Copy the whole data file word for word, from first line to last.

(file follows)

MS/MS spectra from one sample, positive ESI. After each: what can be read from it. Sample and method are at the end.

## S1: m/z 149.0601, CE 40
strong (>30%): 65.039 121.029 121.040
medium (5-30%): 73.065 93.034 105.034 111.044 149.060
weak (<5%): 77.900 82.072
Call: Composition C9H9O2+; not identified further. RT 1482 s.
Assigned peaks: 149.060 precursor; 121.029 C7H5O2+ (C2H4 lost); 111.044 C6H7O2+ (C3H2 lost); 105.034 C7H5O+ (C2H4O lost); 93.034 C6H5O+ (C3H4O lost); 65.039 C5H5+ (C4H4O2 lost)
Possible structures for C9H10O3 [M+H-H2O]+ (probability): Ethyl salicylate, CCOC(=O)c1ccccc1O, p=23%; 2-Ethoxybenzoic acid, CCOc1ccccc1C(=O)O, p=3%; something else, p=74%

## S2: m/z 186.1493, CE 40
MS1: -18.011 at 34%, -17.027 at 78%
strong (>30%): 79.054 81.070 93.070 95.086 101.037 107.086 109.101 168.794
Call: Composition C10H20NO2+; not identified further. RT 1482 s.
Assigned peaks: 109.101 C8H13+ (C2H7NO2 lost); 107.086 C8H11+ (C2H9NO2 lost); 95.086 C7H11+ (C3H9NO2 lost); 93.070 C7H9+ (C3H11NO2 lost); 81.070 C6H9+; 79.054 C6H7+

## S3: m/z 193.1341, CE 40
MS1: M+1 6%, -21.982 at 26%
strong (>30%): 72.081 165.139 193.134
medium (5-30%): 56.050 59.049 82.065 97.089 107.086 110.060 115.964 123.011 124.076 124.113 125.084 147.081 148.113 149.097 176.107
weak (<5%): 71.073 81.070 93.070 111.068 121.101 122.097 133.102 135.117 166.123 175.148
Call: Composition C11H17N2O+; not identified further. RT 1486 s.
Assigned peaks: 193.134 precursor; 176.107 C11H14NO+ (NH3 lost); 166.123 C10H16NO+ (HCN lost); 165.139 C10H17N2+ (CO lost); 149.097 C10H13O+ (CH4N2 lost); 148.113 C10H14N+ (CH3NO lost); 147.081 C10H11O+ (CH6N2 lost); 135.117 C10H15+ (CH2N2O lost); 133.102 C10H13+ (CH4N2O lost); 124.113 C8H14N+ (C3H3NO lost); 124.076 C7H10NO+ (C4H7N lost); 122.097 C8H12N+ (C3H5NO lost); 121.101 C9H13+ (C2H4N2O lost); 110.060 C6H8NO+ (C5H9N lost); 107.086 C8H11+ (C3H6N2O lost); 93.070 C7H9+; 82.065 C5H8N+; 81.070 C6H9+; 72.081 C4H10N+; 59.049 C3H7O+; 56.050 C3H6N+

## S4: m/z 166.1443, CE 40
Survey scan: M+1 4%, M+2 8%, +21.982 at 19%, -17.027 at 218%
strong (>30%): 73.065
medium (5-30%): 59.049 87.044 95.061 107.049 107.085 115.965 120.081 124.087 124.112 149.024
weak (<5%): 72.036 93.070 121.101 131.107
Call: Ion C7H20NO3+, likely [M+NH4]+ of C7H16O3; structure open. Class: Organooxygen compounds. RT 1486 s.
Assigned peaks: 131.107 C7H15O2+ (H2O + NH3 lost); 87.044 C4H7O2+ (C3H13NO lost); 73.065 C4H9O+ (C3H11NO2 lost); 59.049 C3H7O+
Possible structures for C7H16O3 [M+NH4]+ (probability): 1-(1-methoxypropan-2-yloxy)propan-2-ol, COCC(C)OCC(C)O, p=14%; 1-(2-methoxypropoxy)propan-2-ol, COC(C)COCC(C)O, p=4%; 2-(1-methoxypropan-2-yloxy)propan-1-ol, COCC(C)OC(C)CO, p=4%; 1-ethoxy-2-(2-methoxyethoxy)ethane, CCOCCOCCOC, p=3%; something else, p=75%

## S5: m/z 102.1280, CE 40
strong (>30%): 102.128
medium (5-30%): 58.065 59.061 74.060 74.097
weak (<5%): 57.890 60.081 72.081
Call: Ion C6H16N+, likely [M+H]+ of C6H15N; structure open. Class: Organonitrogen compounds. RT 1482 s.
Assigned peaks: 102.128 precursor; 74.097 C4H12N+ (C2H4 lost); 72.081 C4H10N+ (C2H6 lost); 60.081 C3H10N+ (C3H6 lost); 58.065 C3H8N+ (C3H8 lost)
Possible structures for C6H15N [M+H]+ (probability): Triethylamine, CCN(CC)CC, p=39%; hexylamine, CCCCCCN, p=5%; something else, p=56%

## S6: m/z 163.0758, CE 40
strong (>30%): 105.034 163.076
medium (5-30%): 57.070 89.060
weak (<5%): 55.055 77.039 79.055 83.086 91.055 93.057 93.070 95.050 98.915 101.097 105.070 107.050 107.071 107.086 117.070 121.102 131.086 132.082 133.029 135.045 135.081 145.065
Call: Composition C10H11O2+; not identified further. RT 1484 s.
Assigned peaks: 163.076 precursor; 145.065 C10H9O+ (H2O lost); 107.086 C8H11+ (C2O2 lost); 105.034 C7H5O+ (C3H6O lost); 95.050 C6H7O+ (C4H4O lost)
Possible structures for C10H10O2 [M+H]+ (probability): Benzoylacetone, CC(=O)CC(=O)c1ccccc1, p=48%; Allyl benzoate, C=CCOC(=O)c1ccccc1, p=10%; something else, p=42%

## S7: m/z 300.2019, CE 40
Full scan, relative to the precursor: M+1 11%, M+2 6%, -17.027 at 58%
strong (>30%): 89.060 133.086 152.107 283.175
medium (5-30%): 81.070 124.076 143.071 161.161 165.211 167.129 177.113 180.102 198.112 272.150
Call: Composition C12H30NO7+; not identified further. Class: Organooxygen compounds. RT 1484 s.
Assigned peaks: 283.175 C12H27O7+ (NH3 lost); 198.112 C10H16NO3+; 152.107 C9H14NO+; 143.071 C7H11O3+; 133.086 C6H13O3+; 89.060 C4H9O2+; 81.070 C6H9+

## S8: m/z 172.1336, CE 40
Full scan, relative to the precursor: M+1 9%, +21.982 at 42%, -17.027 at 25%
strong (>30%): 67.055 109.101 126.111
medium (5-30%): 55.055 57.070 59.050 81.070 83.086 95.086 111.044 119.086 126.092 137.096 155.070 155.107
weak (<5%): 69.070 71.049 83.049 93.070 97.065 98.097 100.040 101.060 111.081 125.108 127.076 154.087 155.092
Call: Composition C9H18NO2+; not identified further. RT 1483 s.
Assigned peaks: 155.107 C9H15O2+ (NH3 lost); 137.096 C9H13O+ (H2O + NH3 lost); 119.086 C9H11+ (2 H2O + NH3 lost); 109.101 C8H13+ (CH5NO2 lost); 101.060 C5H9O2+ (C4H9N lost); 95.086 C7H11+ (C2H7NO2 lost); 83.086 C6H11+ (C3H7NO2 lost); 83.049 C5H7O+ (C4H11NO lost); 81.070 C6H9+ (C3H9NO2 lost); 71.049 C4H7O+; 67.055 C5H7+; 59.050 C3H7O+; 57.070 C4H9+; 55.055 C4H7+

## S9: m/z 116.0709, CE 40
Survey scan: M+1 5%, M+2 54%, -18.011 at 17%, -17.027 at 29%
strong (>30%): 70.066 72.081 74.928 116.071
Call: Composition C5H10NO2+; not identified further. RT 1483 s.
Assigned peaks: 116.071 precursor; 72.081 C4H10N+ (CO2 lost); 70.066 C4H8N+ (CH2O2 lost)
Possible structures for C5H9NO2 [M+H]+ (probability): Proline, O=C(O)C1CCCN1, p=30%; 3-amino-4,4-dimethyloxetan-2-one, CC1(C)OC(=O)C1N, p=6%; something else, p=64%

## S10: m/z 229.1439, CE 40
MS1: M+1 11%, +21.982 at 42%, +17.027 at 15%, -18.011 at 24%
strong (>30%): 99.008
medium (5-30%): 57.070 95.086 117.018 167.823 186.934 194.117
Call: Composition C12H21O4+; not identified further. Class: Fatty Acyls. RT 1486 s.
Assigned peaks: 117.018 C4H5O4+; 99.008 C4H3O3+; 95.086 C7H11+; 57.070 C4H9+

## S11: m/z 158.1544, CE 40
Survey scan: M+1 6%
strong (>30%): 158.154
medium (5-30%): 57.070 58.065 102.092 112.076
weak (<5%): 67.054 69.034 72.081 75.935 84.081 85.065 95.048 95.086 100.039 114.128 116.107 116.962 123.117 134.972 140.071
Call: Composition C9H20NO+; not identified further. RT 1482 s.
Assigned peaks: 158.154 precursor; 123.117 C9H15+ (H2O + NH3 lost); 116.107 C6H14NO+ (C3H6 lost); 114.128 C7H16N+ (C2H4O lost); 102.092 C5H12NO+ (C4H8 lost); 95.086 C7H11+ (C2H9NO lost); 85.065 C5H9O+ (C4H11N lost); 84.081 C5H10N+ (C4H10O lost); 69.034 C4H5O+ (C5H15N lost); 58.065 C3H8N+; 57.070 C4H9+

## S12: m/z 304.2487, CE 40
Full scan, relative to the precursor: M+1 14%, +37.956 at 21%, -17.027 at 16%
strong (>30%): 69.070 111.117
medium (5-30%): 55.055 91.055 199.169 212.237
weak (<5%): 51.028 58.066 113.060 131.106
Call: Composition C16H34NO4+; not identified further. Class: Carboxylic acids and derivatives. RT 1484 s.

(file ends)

MS/MS spectra from one sample, positive ESI. After each: what can be read from it. Sample and method are at the end.

## S1: m/z 149.0601, CE 40
strong (>30%): 65.039 121.029 121.040
medium (5-30%): 73.065 93.034 105.034 111.044 149.060
weak (<5%): 77.900 82.072
Call: Composition C9H9O2+; not identified further. RT 1482 s.
Assigned peaks: 149.060 precursor; 121.029 C7H5O2+ (C2H4 lost); 111.044 C6H7O2+ (C3H2 lost); 105.034 C7H5O+ (C2H4O lost); 93.034 C6H5O+ (C3H4O lost); 65.039 C5H5+ (C4H4O2 lost)
Possible structures for C9H10O3 [M+H-H2O]+ (probability): Ethyl salicylate, CCOC(=O)c1ccccc1O, p=23%; 2-Ethoxybenzoic acid, CCOc1ccccc1C(=O)O, p=3%; something else, p=74%

## S2: m/z 186.1493, CE 40
MS1: -18.011 at 34%, -17.027 at 78%
strong (>30%): 79.054 81.070 93.070 95.086 101.037 107.086 109.101 168.794
Call: Composition C10H20NO2+; not identified further. RT 1482 s.
Assigned peaks: 109.101 C8H13+ (C2H7NO2 lost); 107.086 C8H11+ (C2H9NO2 lost); 95.086 C7H11+ (C3H9NO2 lost); 93.070 C7H9+ (C3H11NO2 lost); 81.070 C6H9+; 79.054 C6H7+

## S3: m/z 193.1341, CE 40
MS1: M+1 6%, -21.982 at 26%
strong (>30%): 72.081 165.139 193.134
medium (5-30%): 56.050 59.049 82.065 97.089 107.086 110.060 115.964 123.011 124.076 124.113 125.084 147.081 148.113 149.097 176.107
weak (<5%): 71.073 81.070 93.070 111.068 121.101 122.097 133.102 135.117 166.123 175.148
Call: Composition C11H17N2O+; not identified further. RT 1486 s.
Assigned peaks: 193.134 precursor; 176.107 C11H14NO+ (NH3 lost); 166.123 C10H16NO+ (HCN lost); 165.139 C10H17N2+ (CO lost); 149.097 C10H13O+ (CH4N2 lost); 148.113 C10H14N+ (CH3NO lost); 147.081 C10H11O+ (CH6N2 lost); 135.117 C10H15+ (CH2N2O lost); 133.102 C10H13+ (CH4N2O lost); 124.113 C8H14N+ (C3H3NO lost); 124.076 C7H10NO+ (C4H7N lost); 122.097 C8H12N+ (C3H5NO lost); 121.101 C9H13+ (C2H4N2O lost); 110.060 C6H8NO+ (C5H9N lost); 107.086 C8H11+ (C3H6N2O lost); 93.070 C7H9+; 82.065 C5H8N+; 81.070 C6H9+; 72.081 C4H10N+; 59.049 C3H7O+; 56.050 C3H6N+

## S4: m/z 166.1443, CE 40
Survey scan: M+1 4%, M+2 8%, +21.982 at 19%, -17.027 at 218%
strong (>30%): 73.065
medium (5-30%): 59.049 87.044 95.061 107.049 107.085 115.965 120.081 124.087 124.112 149.024
weak (<5%): 72.036 93.070 121.101 131.107
Call: Ion C7H20NO3+, likely [M+NH4]+ of C7H16O3; structure open. Class: Organooxygen compounds. RT 1486 s.
Assigned peaks: 131.107 C7H15O2+ (H2O + NH3 lost); 87.044 C4H7O2+ (C3H13NO lost); 73.065 C4H9O+ (C3H11NO2 lost); 59.049 C3H7O+
Possible structures for C7H16O3 [M+NH4]+ (probability): 1-(1-methoxypropan-2-yloxy)propan-2-ol, COCC(C)OCC(C)O, p=14%; 1-(2-methoxypropoxy)propan-2-ol, COC(C)COCC(C)O, p=4%; 2-(1-methoxypropan-2-yloxy)propan-1-ol, COCC(C)OC(C)CO, p=4%; 1-ethoxy-2-(2-methoxyethoxy)ethane, CCOCCOCCOC, p=3%; something else, p=75%

## S5: m/z 102.1280, CE 40
strong (>30%): 102.128
medium (5-30%): 58.065 59.061 74.060 74.097
weak (<5%): 57.890 60.081 72.081
Call: Ion C6H16N+, likely [M+H]+ of C6H15N; structure open. Class: Organonitrogen compounds. RT 1482 s.
Assigned peaks: 102.128 precursor; 74.097 C4H12N+ (C2H4 lost); 72.081 C4H10N+ (C2H6 lost); 60.081 C3H10N+ (C3H6 lost); 58.065 C3H8N+ (C3H8 lost)
Possible structures for C6H15N [M+H]+ (probability): Triethylamine, CCN(CC)CC, p=39%; hexylamine, CCCCCCN, p=5%; something else, p=56%

## S6: m/z 163.0758, CE 40
strong (>30%): 105.034 163.076
medium (5-30%): 57.070 89.060
weak (<5%): 55.055 77.039 79.055 83.086 91.055 93.057 93.070 95.050 98.915 101.097 105.070 107.050 107.071 107.086 117.070 121.102 131.086 132.082 133.029 135.045 135.081 145.065
Call: Composition C10H11O2+; not identified further. RT 1484 s.
Assigned peaks: 163.076 precursor; 145.065 C10H9O+ (H2O lost); 107.086 C8H11+ (C2O2 lost); 105.034 C7H5O+ (C3H6O lost); 95.050 C6H7O+ (C4H4O lost)
Possible structures for C10H10O2 [M+H]+ (probability): Benzoylacetone, CC(=O)CC(=O)c1ccccc1, p=48%; Allyl benzoate, C=CCOC(=O)c1ccccc1, p=10%; something else, p=42%

## S7: m/z 300.2019, CE 40
Full scan, relative to the precursor: M+1 11%, M+2 6%, -17.027 at 58%
strong (>30%): 89.060 133.086 152.107 283.175
medium (5-30%): 81.070 124.076 143.071 161.161 165.211 167.129 177.113 180.102 198.112 272.150
Call: Composition C12H30NO7+; not identified further. Class: Organooxygen compounds. RT 1484 s.
Assigned peaks: 283.175 C12H27O7+ (NH3 lost); 198.112 C10H16NO3+; 152.107 C9H14NO+; 143.071 C7H11O3+; 133.086 C6H13O3+; 89.060 C4H9O2+; 81.070 C6H9+

## S8: m/z 172.1336, CE 40
Full scan, relative to the precursor: M+1 9%, +21.982 at 42%, -17.027 at 25%
strong (>30%): 67.055 109.101 126.111
medium (5-30%): 55.055 57.070 59.050 81.070 83.086 95.086 111.044 119.086 126.092 137.096 155.070 155.107
weak (<5%): 69.070 71.049 83.049 93.070 97.065 98.097 100.040 101.060 111.081 125.108 127.076 154.087 155.092
Call: Composition C9H18NO2+; not identified further. RT 1483 s.
Assigned peaks: 155.107 C9H15O2+ (NH3 lost); 137.096 C9H13O+ (H2O + NH3 lost); 119.086 C9H11+ (2 H2O + NH3 lost); 109.101 C8H13+ (CH5NO2 lost); 101.060 C5H9O2+ (C4H9N lost); 95.086 C7H11+ (C2H7NO2 lost); 83.086 C6H11+ (C3H7NO2 lost); 83.049 C5H7O+ (C4H11NO lost); 81.070 C6H9+ (C3H9NO2 lost); 71.049 C4H7O+; 67.055 C5H7+; 59.050 C3H7O+; 57.070 C4H9+; 55.055 C4H7+

## S9: m/z 116.0709, CE 40
Survey scan: M+1 5%, M+2 54%, -18.011 at 17%, -17.027 at 29%
strong (>30%): 70.066 72.081 74.928 116.071
Call: Composition C5H10NO2+; not identified further. RT 1483 s.
Assigned peaks: 116.071 precursor; 72.081 C4H10N+ (CO2 lost); 70.066 C4H8N+ (CH2O2 lost)
Possible structures for C5H9NO2 [M+H]+ (probability): Proline, O=C(O)C1CCCN1, p=30%; 3-amino-4,4-dimethyloxetan-2-one, CC1(C)OC(=O)C1N, p=6%; something else, p=64%

## S10: m/z 229.1439, CE 40
MS1: M+1 11%, +21.982 at 42%, +17.027 at 15%, -18.011 at 24%
strong (>30%): 99.008
medium (5-30%): 57.070 95.086 117.018 167.823 186.934 194.117
Call: Composition C12H21O4+; not identified further. Class: Fatty Acyls. RT 1486 s.
Assigned peaks: 117.018 C4H5O4+; 99.008 C4H3O3+; 95.086 C7H11+; 57.070 C4H9+

## S11: m/z 158.1544, CE 40
Survey scan: M+1 6%
strong (>30%): 158.154
medium (5-30%): 57.070 58.065 102.092 112.076
weak (<5%): 67.054 69.034 72.081 75.935 84.081 85.065 95.048 95.086 100.039 114.128 116.107 116.962 123.117 134.972 140.071
Call: Composition C9H20NO+; not identified further. RT 1482 s.
Assigned peaks: 158.154 precursor; 123.117 C9H15+ (H2O + NH3 lost); 116.107 C6H14NO+ (C3H6 lost); 114.128 C7H16N+ (C2H4O lost); 102.092 C5H12NO+ (C4H8 lost); 95.086 C7H11+ (C2H9NO lost); 85.065 C5H9O+ (C4H11N lost); 84.081 C5H10N+ (C4H10O lost); 69.034 C4H5O+ (C5H15N lost); 58.065 C3H8N+; 57.070 C4H9+

## S12: m/z 304.2487, CE 40
Full scan, relative to the precursor: M+1 14%, +37.956 at 21%, -17.027 at 16%
strong (>30%): 69.070 111.117
medium (5-30%): 55.055 91.055 199.169 212.237
weak (<5%): 51.028 58.066 113.060 131.106
Call: Composition C16H34NO4+; not identified further. Class: Carboxylic acids and derivatives. RT 1484 s.